For SRM to understand stretched storage, vendors will need to develop new Storage Replication Adapters (SRA).

Storage Profile Protection Groups (SPPG) will be a new component of SRM. The idea is that once a protection group (PG) is created, storage profiles are added to the PG. Any virtual machine or datastore part of the storage profile will automatically be protected.


In case of an unplanned failover SRM will obviously not use vMotion as the production site is down. SRM will take care of restarting VMs in the recovery site according to the recovery plan.



One of the new features of combining SRM with a stretched cluster is the ability to perform test failovers. This will not actually perform a vMotion. It will power on the virtual machines in the recovery site using an isolated network.




It is also possible to reprotect. Reprotect is to make the recovery site the primary site. The site which was originally the protected site now will become the recovery site. Failback is supported as well.



VMware did not reveal the release number of SRM which will support stretched clusters. Nor did they reveal a release date. My guess this feature will be in SRM 6.0 to be released near the GA of vSphere 6.0.


Microsoft InMage Scout now available for download as part of Azure Site Recovery subscription

Customers of the Azure Site Recovery service are now able to try InMage Scout for free . Last week Microsoft InMage was acquired by Microsoft.

InMage enables protection of both virtual and physical servers. It does so by installing an agent which intercepts storage traffic, redirect that traffic to an appliance which then replicates the data to another location.

InMage can now be dowloaded for customers wanting to do recovery between two on-premises VMware sites.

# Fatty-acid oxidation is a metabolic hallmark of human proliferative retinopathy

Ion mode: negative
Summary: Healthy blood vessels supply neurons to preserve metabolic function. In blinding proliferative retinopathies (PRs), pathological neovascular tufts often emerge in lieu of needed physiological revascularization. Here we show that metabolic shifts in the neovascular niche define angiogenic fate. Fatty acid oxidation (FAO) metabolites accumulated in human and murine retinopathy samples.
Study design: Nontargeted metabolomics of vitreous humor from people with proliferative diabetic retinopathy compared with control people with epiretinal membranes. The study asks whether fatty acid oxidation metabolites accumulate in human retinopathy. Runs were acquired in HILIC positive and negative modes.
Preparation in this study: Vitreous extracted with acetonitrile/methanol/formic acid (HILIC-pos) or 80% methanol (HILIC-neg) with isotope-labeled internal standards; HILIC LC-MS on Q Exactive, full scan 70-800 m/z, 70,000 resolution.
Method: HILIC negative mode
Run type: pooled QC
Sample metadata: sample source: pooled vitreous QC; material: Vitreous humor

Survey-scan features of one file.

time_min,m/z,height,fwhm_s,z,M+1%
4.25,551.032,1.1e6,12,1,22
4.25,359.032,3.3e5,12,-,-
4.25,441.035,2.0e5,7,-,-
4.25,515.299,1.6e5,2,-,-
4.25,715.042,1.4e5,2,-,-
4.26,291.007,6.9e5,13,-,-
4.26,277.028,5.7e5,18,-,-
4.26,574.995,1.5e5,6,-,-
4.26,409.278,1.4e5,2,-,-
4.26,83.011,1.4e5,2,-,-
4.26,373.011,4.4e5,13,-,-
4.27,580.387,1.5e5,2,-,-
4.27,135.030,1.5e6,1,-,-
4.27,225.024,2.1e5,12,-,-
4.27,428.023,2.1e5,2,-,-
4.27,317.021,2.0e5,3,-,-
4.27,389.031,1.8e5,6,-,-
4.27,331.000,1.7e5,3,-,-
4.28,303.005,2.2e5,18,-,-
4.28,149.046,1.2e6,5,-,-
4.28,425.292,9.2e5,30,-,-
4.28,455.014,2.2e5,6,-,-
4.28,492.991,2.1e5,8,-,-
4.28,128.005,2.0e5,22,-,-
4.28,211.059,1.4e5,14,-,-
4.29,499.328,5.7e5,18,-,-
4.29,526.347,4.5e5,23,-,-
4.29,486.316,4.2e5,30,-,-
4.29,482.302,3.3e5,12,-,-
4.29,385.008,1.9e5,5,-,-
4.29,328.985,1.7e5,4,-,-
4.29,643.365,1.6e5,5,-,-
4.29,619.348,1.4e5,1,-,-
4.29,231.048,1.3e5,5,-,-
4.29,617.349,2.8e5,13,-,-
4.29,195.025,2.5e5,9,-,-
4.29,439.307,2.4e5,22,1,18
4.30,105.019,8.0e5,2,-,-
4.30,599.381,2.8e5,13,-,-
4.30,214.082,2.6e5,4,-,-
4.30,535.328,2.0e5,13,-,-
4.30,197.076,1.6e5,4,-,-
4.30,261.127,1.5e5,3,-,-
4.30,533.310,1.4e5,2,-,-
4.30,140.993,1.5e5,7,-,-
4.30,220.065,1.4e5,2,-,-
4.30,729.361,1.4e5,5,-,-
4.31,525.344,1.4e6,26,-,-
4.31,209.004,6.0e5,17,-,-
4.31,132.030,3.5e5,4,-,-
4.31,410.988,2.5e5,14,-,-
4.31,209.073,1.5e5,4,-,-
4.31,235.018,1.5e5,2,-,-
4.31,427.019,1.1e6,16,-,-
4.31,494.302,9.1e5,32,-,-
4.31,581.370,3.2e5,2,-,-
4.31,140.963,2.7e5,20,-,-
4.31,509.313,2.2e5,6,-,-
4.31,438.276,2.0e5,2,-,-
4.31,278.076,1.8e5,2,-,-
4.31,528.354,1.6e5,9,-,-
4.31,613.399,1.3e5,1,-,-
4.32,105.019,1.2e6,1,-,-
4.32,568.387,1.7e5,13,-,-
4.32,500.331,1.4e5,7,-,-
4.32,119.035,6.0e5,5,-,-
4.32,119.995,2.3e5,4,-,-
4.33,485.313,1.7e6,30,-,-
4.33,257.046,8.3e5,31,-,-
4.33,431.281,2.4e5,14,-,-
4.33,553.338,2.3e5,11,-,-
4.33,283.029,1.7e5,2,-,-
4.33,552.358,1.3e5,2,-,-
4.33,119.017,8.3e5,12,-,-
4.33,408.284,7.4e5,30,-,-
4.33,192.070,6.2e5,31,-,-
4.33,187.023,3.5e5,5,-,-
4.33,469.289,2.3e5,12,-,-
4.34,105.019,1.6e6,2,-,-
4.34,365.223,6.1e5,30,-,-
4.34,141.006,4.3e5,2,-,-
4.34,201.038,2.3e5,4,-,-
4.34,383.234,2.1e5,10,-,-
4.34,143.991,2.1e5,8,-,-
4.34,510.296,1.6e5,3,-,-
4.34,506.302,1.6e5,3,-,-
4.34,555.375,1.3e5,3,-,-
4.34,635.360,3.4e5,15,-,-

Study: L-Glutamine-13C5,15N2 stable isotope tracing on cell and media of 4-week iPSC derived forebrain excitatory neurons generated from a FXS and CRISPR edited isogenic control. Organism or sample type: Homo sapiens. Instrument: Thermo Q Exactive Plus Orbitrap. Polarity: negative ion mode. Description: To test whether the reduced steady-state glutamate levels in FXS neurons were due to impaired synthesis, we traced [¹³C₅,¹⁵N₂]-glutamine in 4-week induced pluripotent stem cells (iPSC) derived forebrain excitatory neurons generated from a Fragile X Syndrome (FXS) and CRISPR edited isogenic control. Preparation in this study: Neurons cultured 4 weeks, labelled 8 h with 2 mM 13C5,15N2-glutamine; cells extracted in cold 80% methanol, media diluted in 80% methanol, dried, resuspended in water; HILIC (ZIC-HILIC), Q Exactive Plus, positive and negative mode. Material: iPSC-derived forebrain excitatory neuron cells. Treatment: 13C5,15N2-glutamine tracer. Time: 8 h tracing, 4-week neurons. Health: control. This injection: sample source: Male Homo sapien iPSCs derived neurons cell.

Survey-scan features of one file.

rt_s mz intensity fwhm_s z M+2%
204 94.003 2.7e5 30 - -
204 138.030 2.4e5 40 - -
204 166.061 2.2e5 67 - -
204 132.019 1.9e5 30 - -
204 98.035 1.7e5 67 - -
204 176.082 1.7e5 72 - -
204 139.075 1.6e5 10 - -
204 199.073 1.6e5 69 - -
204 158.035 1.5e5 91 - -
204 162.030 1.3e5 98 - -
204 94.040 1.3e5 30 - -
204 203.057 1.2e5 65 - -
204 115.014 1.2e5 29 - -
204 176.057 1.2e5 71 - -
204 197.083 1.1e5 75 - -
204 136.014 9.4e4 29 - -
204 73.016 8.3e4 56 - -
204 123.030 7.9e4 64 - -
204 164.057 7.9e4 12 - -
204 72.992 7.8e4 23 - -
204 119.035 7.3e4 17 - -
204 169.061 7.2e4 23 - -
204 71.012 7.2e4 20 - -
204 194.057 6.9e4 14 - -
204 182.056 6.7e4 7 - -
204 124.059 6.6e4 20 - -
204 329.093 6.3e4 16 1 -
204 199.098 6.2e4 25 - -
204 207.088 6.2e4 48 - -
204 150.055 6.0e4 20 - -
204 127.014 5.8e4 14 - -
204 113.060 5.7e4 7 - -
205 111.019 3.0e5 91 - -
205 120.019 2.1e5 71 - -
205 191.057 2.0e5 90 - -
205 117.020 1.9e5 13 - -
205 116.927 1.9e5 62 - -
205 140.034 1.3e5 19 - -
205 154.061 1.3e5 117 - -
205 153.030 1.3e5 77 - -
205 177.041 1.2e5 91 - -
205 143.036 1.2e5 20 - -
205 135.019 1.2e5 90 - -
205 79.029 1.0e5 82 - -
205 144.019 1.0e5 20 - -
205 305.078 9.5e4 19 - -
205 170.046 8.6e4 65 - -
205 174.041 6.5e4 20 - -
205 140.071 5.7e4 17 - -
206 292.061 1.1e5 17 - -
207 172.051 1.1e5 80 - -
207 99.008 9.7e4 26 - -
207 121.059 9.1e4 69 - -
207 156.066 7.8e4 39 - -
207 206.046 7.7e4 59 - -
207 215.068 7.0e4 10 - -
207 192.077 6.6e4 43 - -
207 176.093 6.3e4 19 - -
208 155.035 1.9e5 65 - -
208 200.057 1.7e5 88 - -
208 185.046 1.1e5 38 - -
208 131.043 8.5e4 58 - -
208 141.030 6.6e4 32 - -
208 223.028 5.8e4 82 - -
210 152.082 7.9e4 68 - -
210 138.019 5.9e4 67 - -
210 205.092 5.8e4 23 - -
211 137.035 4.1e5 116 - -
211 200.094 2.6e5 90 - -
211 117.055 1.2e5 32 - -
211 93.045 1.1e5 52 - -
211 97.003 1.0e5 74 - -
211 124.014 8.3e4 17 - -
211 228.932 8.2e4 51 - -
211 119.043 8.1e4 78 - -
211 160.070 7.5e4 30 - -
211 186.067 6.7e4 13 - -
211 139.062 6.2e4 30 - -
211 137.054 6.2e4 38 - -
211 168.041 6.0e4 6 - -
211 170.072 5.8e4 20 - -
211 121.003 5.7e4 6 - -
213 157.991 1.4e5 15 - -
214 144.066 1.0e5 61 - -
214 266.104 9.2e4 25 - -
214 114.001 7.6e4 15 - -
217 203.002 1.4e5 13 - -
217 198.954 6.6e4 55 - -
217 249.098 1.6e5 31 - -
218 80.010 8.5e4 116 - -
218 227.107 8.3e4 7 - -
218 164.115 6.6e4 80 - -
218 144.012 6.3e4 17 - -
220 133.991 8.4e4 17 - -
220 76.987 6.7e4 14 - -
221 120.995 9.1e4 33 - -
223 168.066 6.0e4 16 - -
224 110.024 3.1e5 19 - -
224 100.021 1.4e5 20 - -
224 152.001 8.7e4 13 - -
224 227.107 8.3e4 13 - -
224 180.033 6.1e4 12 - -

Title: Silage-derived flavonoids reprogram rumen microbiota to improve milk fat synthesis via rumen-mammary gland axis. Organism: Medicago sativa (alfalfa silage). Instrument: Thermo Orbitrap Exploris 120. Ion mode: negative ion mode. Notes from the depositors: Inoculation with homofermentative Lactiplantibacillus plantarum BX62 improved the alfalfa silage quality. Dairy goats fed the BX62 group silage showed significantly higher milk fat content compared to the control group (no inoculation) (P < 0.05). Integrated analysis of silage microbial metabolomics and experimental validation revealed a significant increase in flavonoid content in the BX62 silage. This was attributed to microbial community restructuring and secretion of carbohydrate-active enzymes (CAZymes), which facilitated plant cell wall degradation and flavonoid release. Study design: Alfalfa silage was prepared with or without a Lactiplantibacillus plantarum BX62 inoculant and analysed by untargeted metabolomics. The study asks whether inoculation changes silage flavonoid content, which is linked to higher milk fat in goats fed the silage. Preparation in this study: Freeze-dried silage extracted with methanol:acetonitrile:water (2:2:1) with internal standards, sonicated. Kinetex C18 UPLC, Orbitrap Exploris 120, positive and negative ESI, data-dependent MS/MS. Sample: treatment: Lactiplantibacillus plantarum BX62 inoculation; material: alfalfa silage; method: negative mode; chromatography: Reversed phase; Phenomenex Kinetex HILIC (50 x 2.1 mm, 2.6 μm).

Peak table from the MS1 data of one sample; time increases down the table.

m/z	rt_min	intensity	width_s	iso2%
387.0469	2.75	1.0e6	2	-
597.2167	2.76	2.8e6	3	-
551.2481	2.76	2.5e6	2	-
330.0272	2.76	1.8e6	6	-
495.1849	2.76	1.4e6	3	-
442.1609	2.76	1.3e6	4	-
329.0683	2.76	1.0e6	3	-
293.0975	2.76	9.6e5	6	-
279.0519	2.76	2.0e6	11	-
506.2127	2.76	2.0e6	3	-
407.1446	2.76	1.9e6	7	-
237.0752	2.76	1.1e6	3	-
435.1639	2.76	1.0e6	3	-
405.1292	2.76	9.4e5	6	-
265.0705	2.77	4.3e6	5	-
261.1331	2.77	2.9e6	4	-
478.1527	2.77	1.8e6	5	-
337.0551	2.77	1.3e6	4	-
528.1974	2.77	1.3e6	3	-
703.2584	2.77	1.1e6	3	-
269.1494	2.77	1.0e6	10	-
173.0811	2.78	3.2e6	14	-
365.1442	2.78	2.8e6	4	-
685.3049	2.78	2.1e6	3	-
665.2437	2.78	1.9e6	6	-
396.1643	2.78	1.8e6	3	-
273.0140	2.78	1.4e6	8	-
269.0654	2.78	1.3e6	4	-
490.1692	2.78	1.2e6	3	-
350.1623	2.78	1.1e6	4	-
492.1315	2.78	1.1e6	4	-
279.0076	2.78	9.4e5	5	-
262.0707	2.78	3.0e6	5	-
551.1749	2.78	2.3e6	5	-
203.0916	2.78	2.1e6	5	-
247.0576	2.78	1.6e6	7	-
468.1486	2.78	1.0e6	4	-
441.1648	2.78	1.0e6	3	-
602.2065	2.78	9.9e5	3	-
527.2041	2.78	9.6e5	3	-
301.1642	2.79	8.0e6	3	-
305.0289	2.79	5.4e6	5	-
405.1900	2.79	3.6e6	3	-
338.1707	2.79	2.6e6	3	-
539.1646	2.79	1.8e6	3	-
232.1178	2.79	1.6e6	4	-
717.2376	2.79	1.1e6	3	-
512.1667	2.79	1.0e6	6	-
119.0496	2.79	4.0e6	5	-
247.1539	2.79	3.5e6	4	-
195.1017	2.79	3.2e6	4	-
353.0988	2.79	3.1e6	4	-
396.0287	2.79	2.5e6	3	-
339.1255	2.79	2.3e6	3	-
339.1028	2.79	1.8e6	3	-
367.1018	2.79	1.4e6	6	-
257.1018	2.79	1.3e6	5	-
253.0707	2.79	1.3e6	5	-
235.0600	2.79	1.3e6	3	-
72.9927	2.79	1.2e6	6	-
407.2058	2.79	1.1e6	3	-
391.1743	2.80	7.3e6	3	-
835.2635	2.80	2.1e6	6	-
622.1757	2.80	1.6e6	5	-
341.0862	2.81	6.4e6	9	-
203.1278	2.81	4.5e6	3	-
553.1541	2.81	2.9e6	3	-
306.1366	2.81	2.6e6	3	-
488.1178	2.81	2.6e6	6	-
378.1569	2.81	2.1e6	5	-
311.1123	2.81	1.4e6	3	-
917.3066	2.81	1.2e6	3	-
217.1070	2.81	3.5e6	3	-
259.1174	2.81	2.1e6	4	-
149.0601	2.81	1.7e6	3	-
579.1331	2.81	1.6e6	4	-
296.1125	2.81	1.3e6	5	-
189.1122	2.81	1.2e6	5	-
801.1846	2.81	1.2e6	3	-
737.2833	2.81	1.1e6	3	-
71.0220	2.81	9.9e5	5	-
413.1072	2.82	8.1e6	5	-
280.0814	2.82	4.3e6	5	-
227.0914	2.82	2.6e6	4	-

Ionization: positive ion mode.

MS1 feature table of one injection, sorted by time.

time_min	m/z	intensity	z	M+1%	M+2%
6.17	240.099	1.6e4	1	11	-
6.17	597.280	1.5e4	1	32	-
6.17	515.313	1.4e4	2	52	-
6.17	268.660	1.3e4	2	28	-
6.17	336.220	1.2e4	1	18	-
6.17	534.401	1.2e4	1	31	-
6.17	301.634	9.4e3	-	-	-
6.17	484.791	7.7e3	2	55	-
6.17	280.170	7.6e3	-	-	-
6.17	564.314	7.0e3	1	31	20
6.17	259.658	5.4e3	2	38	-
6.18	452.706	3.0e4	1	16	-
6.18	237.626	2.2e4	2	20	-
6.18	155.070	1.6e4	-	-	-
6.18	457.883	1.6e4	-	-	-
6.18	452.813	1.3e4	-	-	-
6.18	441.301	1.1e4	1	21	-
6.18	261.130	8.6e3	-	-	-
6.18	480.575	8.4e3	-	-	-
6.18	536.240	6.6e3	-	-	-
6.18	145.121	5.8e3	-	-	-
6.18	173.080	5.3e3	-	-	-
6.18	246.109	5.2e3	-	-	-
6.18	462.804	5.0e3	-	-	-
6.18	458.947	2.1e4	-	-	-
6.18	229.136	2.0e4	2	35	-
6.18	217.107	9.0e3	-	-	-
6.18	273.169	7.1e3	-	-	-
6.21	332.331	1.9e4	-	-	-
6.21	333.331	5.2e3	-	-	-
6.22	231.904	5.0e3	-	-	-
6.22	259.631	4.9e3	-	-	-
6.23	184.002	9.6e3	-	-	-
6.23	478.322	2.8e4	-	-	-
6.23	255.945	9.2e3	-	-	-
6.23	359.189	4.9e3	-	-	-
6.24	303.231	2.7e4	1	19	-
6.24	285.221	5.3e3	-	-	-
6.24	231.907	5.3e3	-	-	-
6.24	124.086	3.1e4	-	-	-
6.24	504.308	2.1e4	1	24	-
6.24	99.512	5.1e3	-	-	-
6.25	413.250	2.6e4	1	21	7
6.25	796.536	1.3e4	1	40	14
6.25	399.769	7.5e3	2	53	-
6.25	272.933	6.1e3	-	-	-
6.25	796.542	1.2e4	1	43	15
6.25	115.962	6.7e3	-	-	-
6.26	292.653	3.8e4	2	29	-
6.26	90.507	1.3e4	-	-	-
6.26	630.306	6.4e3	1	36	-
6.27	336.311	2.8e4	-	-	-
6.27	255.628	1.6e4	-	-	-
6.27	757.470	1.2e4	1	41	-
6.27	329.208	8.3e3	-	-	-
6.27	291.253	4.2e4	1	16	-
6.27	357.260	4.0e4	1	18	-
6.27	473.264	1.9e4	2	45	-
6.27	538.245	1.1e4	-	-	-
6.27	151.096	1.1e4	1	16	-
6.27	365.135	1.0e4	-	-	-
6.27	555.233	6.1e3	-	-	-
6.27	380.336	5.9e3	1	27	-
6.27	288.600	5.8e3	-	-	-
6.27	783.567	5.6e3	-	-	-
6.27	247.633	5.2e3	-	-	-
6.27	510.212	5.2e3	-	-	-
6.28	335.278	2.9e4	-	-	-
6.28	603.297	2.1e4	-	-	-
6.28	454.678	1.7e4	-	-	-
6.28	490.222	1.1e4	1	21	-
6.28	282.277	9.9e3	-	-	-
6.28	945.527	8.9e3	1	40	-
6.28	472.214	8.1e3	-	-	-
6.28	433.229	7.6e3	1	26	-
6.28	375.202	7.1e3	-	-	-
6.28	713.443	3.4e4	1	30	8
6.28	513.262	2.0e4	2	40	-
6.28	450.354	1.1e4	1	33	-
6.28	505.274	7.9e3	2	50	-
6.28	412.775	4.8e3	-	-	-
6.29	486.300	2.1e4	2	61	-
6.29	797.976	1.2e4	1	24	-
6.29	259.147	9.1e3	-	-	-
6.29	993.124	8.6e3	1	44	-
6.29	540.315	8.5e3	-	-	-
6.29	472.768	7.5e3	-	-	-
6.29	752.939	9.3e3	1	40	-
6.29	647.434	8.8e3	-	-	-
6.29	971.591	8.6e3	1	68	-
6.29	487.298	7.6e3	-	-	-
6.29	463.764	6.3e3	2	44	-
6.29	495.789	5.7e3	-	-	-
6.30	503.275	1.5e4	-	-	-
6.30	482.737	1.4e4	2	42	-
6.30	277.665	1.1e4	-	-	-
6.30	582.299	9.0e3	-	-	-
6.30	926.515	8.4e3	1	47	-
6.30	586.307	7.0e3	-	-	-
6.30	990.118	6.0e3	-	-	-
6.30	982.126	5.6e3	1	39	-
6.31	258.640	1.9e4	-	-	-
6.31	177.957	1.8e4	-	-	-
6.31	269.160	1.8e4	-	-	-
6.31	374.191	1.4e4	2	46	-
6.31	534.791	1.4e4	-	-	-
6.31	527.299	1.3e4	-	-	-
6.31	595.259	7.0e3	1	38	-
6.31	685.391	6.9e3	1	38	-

As InMage Scout is able to perform V2V conversions it is likely in the future VMware customers can perform a recovery on Microsoft Azure.

Between July 1, 2014 and August 1, 2014 InMage Scout software can be used on a trial basis.

InMage Scout can be downloaded by creating a Azure Site Recovery Vault. At the Setup Recovery select ‘Between two on-premises VMware sites.

Customers pay for the instances they are protecting with InMage Scout through the Azure Site Recovery (ASR) SKU available in the Microsoft Enterprise Agreement beginning on August 1, 2014. InMage Scout is a deployment option available to you as part of the Azure Site Recovery service. Scout is not available for purchase via Azure Direct or Azure Enterprise Agreement monetary commitment. Customers should use the true-up process in the Enterprise Agreement to account for additional instances protected with InMage Scout.

The download is 770 MB in size.

Read the Microsoft blog about this news here.


Microsoft acquires InMage. Enhanced disaster recovery services for Microsoft Azure